What Was So Great About Catherine the Great?

Catherine the Great was by any definition a political success story.  Baptized Sophia Augusta Frederica, she rose from a young German girl to later take the name of Catherine II and become the most powerful woman in the world.  Moving to Russia at just fourteen years old, with no knowledge of the language and no hereditary claim to the throne, she later ascended to power in a coup.  The people of Russia loved her and she became one of the greatest benevolent despots ever known.

How she achieved such power is a fascinating study in leadership whether you agree with her methods or not.  Robert K. Massie now chronicles her extraordinary life in his new book, Catherine the Great.  Massie is a superlative author, historian and biographer.  He won the Pulitzer Prize for Peter the Great:  His Life and World.  His many books are loved for his ability to bring his characters to life.

What were some of the personal qualities serving Catherine’s goals?

Ambition.  Even from a young age, despite thinking that future husband Peter was somewhat boring, she realized what marrying him would do for her ambition.  Robert quotes Catherine as saying, “The title of Queen rang sweetly in my ears.”  Catherine had a sense of her own destiny.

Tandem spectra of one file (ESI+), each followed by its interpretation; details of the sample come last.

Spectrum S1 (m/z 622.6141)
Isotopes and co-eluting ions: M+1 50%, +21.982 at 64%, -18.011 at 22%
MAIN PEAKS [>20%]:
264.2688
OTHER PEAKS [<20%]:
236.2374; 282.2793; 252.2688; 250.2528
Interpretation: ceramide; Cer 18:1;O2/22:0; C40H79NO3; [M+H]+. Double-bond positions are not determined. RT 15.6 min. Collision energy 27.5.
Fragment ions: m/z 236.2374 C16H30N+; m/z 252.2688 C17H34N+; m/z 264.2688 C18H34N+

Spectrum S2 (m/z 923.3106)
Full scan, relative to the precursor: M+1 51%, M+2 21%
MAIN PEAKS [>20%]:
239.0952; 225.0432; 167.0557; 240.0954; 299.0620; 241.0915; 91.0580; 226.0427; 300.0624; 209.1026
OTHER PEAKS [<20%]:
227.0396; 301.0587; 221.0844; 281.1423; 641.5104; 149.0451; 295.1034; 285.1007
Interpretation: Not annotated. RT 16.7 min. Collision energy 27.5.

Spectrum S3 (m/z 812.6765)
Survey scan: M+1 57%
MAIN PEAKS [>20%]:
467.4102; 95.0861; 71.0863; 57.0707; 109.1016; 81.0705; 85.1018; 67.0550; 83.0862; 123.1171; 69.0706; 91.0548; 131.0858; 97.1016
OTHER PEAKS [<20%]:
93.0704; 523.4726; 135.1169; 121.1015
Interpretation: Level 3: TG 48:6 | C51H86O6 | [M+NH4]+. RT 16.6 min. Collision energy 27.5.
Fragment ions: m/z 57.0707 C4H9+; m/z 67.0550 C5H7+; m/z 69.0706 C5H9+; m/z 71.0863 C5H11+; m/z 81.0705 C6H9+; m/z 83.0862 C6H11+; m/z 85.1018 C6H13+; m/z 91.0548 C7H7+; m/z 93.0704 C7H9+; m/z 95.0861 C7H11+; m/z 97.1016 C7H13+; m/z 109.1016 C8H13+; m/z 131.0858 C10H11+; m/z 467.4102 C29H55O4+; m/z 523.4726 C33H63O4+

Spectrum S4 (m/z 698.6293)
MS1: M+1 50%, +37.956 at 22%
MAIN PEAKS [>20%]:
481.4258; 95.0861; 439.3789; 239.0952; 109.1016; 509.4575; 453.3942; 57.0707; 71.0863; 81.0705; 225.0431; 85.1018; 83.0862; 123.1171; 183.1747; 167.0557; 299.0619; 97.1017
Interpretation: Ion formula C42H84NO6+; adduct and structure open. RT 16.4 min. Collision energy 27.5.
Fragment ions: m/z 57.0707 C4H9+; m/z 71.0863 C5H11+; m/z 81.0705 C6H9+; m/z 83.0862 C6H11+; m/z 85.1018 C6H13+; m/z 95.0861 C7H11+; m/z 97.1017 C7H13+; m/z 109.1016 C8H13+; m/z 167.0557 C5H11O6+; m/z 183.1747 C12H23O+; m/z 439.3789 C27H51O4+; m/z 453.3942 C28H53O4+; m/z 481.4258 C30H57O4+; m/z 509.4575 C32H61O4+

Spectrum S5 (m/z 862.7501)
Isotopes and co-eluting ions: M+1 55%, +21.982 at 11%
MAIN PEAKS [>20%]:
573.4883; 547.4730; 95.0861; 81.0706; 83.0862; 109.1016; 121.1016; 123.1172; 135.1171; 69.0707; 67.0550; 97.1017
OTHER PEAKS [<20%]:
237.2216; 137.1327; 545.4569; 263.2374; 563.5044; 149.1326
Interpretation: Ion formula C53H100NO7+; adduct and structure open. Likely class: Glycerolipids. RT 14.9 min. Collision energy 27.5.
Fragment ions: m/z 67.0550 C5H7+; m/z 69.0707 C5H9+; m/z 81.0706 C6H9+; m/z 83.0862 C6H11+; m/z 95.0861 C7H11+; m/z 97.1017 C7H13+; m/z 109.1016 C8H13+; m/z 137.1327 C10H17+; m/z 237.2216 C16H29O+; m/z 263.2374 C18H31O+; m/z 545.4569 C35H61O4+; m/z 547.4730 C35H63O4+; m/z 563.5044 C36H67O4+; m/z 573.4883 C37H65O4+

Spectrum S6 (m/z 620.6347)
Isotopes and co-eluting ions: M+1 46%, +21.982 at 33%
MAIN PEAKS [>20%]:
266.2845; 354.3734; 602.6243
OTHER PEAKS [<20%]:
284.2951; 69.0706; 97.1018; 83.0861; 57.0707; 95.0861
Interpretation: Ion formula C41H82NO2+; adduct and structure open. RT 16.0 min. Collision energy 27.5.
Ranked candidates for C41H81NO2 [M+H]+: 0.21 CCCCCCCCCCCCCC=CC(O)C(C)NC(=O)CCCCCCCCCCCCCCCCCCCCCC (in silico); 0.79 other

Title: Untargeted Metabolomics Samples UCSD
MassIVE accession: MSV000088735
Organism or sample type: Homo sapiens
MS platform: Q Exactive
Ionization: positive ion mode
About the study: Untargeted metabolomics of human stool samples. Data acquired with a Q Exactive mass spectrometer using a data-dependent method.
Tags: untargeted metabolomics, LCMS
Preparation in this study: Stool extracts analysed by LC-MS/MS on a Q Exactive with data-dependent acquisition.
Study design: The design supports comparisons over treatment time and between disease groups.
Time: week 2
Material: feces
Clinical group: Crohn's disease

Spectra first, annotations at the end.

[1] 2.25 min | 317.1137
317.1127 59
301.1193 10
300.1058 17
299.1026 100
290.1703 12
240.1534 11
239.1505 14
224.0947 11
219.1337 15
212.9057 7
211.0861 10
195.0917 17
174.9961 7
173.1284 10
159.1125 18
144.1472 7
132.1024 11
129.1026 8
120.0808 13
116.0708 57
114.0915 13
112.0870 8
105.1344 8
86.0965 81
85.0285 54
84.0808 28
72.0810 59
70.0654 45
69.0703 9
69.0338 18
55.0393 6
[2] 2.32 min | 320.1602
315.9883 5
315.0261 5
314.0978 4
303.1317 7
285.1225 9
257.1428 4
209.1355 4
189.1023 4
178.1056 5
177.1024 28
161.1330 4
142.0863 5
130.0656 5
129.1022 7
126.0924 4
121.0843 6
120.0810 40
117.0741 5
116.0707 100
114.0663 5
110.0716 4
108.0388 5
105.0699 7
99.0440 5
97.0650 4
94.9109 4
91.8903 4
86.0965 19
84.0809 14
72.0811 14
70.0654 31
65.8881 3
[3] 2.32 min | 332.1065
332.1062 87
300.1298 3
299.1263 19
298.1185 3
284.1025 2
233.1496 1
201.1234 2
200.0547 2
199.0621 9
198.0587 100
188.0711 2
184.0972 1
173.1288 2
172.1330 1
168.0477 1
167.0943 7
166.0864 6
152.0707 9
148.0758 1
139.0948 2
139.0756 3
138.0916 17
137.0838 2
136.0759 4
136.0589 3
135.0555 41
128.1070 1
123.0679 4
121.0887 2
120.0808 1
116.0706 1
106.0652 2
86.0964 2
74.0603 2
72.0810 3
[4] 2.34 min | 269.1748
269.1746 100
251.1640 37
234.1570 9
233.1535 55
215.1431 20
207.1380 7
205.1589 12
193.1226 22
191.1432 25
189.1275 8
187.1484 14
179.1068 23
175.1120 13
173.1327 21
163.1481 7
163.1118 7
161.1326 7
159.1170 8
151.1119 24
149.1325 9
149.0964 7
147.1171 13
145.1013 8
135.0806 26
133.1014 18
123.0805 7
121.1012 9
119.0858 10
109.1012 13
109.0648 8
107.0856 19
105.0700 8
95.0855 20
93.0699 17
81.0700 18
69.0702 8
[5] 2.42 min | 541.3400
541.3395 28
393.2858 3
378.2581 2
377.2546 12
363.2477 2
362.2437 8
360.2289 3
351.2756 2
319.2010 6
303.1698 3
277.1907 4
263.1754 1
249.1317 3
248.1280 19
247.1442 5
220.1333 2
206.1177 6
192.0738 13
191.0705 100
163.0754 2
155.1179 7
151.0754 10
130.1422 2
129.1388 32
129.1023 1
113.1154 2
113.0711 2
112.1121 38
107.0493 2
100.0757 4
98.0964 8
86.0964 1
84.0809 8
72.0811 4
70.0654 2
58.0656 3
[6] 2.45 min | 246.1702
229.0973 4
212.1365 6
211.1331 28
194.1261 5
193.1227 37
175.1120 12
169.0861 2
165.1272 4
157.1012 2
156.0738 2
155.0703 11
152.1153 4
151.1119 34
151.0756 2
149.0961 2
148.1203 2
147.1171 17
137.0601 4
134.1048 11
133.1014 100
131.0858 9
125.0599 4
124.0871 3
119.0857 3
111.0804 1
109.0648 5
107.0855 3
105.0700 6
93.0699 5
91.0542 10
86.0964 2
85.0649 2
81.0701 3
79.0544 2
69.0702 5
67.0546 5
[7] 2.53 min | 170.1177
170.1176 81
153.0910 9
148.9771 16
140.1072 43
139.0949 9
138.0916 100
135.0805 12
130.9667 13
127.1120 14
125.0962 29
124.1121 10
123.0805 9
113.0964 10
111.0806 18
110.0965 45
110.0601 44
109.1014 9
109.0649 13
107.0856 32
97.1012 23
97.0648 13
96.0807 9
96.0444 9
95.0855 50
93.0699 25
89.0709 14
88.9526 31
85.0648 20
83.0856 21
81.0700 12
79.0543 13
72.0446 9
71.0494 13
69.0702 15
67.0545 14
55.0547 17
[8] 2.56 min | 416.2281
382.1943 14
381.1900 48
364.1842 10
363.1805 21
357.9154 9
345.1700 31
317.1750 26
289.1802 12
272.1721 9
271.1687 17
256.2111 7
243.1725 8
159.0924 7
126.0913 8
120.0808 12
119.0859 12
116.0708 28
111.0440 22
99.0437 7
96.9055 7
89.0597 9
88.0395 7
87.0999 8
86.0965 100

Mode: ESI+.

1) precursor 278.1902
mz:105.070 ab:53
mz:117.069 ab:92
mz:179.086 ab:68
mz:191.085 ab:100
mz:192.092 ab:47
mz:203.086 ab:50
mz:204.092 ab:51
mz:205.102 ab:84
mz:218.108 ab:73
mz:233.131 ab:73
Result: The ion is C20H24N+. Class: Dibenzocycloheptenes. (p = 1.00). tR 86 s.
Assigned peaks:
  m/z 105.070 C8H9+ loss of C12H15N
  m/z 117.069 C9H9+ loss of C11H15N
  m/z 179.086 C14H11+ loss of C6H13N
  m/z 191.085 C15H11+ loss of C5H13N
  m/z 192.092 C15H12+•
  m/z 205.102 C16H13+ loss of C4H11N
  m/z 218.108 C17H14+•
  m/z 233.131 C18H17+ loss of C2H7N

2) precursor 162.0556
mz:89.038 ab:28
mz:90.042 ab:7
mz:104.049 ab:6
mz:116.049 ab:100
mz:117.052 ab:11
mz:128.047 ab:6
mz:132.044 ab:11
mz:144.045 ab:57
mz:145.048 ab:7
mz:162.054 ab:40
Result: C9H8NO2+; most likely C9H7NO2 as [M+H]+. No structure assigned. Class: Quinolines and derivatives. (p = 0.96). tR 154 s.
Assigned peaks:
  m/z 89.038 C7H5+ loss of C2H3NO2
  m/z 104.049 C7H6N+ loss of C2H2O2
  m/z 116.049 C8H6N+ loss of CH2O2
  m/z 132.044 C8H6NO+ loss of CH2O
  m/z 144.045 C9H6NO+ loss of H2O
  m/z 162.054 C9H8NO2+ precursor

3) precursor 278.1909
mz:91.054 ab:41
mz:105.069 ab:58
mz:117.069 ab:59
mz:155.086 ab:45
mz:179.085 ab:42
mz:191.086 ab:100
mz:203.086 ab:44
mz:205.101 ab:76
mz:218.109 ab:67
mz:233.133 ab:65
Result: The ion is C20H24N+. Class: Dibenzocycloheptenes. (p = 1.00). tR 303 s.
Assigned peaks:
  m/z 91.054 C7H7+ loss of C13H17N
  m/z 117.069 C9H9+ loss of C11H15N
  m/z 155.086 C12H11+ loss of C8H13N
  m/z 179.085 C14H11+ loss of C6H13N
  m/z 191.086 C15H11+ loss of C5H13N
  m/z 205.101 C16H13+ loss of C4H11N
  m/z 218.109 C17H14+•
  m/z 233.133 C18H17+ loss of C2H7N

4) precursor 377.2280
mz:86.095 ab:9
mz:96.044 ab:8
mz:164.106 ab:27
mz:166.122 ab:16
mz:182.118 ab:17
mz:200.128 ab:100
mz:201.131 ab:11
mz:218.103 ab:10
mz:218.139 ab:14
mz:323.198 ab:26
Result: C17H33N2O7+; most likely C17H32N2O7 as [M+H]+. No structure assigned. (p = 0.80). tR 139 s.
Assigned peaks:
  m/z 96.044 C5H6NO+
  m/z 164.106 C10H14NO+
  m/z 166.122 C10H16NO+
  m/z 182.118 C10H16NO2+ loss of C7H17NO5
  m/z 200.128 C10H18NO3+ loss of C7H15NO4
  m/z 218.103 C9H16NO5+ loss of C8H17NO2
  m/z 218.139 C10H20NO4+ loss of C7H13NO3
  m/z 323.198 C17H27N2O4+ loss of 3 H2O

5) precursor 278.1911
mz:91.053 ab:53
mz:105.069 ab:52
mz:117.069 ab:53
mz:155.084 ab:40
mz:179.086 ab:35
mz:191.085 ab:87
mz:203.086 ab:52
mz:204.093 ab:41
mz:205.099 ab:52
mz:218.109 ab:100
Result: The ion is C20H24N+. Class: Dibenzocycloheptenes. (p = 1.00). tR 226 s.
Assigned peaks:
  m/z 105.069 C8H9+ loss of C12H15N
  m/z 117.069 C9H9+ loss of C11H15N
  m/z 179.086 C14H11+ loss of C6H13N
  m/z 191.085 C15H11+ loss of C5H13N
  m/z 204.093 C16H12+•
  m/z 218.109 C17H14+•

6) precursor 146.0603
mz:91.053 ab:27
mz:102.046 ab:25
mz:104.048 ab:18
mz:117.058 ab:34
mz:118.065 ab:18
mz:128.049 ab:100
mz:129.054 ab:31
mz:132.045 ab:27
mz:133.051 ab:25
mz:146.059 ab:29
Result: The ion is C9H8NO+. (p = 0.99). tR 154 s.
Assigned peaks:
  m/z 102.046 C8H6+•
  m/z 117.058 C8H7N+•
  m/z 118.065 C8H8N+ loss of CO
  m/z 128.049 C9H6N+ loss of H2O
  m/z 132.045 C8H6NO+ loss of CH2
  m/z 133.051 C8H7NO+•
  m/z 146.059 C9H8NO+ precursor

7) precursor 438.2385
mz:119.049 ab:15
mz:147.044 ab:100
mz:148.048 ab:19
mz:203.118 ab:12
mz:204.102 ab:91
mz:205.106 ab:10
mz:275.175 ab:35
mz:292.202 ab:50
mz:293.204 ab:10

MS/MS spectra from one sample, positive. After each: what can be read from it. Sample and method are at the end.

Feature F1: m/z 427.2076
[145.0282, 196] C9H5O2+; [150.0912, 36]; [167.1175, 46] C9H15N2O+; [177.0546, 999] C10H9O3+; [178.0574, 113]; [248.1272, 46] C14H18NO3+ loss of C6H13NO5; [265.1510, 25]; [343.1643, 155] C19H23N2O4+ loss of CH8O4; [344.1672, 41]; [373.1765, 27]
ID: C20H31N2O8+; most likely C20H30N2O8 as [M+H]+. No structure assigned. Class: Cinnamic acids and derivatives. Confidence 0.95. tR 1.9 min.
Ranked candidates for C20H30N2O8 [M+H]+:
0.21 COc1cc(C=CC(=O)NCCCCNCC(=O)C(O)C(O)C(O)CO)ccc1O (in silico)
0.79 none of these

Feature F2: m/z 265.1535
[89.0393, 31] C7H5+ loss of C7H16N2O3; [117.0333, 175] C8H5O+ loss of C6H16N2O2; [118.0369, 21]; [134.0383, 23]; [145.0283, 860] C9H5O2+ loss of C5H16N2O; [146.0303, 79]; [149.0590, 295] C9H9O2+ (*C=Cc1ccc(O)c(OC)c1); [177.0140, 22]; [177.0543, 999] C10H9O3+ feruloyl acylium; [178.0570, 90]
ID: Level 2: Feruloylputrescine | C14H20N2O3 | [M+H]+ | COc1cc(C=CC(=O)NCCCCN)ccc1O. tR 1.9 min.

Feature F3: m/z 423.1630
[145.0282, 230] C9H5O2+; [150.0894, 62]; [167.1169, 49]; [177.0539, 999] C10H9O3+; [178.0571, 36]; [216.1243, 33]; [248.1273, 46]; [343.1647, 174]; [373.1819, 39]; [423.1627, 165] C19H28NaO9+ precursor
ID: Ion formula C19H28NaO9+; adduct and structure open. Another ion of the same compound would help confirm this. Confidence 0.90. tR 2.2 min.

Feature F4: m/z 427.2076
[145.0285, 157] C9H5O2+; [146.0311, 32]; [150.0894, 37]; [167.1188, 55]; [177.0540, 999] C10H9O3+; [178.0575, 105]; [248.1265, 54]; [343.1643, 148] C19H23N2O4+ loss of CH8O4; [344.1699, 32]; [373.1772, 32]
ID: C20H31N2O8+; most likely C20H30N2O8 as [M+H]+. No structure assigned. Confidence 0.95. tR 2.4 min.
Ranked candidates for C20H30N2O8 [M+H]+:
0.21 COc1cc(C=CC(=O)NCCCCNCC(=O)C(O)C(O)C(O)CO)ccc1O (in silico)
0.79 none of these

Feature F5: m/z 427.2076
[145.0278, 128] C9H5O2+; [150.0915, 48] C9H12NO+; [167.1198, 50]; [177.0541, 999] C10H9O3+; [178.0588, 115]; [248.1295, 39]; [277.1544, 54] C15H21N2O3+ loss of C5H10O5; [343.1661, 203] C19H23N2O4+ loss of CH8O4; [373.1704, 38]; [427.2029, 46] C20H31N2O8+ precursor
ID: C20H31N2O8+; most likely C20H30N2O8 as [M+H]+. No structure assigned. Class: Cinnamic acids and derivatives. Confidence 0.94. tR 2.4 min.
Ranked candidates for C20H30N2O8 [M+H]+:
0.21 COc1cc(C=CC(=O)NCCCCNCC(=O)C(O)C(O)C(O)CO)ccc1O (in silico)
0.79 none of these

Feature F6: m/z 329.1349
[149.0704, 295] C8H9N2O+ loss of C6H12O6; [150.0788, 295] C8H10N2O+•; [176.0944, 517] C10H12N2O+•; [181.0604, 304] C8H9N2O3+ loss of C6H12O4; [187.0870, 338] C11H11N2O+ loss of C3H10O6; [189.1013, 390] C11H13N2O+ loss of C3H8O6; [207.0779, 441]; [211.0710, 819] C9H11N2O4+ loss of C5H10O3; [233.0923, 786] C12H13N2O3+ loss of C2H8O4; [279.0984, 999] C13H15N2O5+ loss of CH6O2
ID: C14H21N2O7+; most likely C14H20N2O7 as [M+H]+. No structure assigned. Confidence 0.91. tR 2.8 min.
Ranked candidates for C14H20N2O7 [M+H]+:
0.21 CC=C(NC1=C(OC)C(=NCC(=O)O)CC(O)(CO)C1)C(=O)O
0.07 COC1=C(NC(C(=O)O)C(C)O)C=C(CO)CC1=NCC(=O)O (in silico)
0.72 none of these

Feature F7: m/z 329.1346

Hard work.  She determined she would learn Russian, build alliances, and ingratiate herself with the Russian people.

Courage, Intelligence and Logic.  The medical scourge of the age was smallpox.  Catherine heard of the new inoculation treatments in England.  Dr. Thomas Dinsdale of Scotland was a pioneer.  In 1768, Catherine paid him to come to Russia and inoculate her and her son—and later her grandson.  By risking her dynasty, Catherine got the world’s attention.  By 1780, more than 20,000 Russians had been inoculated.  By 1800, more than 2 million Russians had been inoculated along with millions of other Europeans who followed her example.  For this one very public and courageous act, hundreds of thousands, perhaps millions, of people lived who would otherwise have died or been badly scarred by smallpox.

Last week I had the opportunity to talk with Robert Massie about Catherine the Great.  For anyone who loves biographies, history, or success stories, I highly recommend this captivating work.

What leadership lessons have you learned from a historical figure? What are some of your favorite biographies? You can leave a comment by clicking here.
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